We are in an age of being able to work from literally anywhere in the world. Having a laptop, smartphone, and WiFi connection means we are connected all across the globe.
Coffee shops are crammed with loads of laptop gazers sipping on lattes or having loud conversations on their phones without a thought or worry about what sensitive information they are potentially sharing publicly.
It’s liberating for the small business owner who no longer has to endure a hard-wired internet connection to get their work done. They can pack up their wireless kit and work—on trains, in airports, in coffee shops, or wherever they can get a half decent WiFi connection.
The world is their oyster (or connected cafe, however you want to see it).
The problem is that there are some not-so-nice people in this world who are quite willing to use these public WiFi spaces to exploit and steal private information for nefarious ends.
Every smartphone, tablet, or laptop user in a public space is subjecting their personal information to considerable risk because their data can be intercepted through public WiFi networks.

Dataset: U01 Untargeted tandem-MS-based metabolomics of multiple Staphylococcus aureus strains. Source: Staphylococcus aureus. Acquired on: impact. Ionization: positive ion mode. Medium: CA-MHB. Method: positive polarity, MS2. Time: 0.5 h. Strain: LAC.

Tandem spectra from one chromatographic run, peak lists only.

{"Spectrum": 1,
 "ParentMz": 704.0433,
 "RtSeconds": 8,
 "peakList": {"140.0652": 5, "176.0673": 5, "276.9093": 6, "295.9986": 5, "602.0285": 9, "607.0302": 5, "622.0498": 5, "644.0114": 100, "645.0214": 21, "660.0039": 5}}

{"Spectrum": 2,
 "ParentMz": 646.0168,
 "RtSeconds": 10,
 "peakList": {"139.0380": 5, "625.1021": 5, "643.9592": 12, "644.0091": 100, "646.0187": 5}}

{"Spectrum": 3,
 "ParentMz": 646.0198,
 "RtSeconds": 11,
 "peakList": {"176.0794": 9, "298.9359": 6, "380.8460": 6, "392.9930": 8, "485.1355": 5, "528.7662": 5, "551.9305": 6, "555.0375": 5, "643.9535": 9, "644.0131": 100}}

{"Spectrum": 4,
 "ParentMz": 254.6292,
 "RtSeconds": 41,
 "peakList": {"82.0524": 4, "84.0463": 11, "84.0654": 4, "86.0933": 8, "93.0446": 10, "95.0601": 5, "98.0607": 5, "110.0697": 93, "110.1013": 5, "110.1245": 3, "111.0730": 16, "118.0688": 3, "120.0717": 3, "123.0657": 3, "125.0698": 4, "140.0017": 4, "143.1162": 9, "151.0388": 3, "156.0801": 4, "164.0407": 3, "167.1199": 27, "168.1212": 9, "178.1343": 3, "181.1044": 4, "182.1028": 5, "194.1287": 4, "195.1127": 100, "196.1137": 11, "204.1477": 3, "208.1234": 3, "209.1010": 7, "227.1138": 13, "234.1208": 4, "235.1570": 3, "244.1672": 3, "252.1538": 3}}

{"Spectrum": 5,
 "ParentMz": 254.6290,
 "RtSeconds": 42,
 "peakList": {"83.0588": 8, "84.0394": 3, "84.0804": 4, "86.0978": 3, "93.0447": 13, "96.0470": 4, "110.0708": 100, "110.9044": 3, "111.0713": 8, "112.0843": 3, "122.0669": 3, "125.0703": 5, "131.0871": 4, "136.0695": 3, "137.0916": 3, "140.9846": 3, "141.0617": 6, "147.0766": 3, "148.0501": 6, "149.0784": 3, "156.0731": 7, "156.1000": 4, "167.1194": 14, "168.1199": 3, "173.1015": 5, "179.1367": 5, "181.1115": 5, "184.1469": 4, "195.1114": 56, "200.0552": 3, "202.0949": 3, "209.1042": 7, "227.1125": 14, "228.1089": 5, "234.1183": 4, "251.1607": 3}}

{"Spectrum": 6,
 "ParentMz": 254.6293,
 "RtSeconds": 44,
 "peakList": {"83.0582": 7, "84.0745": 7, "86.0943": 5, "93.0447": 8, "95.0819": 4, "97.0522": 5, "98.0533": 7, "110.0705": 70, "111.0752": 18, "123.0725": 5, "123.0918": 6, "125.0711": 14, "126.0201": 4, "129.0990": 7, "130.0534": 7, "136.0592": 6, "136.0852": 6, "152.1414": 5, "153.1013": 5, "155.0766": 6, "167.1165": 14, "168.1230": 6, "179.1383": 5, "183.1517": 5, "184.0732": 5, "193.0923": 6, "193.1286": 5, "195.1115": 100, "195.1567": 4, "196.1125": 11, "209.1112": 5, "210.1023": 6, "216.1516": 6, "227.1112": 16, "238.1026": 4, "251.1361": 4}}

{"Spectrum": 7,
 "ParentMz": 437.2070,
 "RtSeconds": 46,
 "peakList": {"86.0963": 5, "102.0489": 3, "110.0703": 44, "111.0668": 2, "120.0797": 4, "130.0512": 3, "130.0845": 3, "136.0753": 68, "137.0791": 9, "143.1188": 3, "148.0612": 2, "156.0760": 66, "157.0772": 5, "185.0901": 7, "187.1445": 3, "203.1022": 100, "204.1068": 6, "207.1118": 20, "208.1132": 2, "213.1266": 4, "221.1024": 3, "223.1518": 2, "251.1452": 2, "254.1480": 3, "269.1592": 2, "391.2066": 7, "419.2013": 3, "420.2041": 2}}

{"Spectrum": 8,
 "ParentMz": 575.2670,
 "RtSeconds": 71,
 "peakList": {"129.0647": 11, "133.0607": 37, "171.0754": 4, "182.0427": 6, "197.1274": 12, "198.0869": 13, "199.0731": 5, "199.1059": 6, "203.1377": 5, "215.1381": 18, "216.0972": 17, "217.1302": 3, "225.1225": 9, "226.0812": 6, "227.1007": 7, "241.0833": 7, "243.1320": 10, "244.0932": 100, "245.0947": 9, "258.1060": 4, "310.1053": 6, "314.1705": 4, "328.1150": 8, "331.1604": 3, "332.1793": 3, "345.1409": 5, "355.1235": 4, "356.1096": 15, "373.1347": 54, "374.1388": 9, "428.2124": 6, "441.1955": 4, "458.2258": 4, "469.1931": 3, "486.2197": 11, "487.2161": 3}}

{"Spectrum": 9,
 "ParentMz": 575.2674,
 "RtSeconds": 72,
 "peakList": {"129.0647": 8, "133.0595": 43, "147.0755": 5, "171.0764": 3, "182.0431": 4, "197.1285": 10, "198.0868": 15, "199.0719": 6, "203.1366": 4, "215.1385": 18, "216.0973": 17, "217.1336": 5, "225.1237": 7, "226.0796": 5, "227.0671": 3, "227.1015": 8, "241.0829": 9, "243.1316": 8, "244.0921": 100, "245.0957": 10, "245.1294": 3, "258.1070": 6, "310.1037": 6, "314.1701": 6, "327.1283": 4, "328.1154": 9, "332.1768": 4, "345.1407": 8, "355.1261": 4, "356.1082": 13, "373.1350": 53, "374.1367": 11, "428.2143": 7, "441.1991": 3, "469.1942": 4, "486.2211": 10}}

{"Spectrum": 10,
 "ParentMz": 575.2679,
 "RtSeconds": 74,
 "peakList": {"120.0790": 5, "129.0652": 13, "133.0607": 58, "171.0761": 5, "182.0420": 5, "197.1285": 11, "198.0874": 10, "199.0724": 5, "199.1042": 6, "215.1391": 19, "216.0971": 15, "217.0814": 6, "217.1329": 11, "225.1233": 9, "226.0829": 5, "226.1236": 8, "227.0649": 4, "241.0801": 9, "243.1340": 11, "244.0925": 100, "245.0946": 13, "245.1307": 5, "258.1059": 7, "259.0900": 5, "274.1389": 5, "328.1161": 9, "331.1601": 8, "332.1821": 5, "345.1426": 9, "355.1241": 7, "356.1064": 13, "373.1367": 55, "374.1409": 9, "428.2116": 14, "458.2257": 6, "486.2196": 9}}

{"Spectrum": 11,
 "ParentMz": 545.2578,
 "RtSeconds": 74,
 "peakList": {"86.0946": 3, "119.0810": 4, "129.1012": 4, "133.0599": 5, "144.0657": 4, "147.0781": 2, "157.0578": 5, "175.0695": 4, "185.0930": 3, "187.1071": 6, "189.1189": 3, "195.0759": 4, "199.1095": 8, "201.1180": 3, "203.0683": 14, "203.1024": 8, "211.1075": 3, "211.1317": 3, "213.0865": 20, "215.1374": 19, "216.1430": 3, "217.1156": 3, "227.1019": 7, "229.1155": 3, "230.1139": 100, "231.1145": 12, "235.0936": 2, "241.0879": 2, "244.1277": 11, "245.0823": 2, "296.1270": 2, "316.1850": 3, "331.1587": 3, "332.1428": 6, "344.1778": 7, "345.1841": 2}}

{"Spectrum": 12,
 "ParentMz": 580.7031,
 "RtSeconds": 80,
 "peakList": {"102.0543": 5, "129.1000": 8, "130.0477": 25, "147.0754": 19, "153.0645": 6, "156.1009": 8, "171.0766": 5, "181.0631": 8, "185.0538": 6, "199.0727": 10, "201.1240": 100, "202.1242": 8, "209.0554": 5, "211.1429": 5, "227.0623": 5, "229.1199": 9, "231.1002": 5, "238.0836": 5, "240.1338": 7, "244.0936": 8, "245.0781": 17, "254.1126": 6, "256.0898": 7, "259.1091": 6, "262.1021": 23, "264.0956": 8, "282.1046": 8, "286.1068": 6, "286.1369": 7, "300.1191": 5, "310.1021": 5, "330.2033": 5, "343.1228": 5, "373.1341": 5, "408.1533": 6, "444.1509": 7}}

We are getting better at knowing that we need anti-virus software and firewalls on our computers, but do we even think about the risks of checking in on Facebook or checking our email? Probably not.
I don’t know about you, but I don’t want to give up the convenience of accessing public WiFi in shopping malls, airports, or cafes just because there are some unscrupulous people in the world lying in wait to steal my personal data. So what can you do to protect your digital world in a public space?
Protect yourself and your business:
1. Public WiFi is insecure
As soon as you log onto public WiFi, you are exposing yourself to a potential threat. Ensure that you connect to the correct connection. Many attackers set up bogus connections that look like the cafe or mall to get you to click.
2. All devices are at risk
Your phone and tablet are still powerful computers that hold a lot of data when connected to the internet. Treat them no differently than your computer—the risks are the same. Install and keep updated anti-virus software on your phone to scan and clean potential threats.
3. Don’t connect to sensitive sites in public spaces
If you are browsing in public spaces, don’t connect to online banking or sites that have stored your credit card details. These are at higher risk of exposure and attack.
4. Ensure your own network settings are set for a public network
While your computer may be virus-free, by connecting to a public network, you could be infected or compromised by other infected devices that are connected to the public network.
You can also install a virtual private network (VPN), which will be explained in the next lesson.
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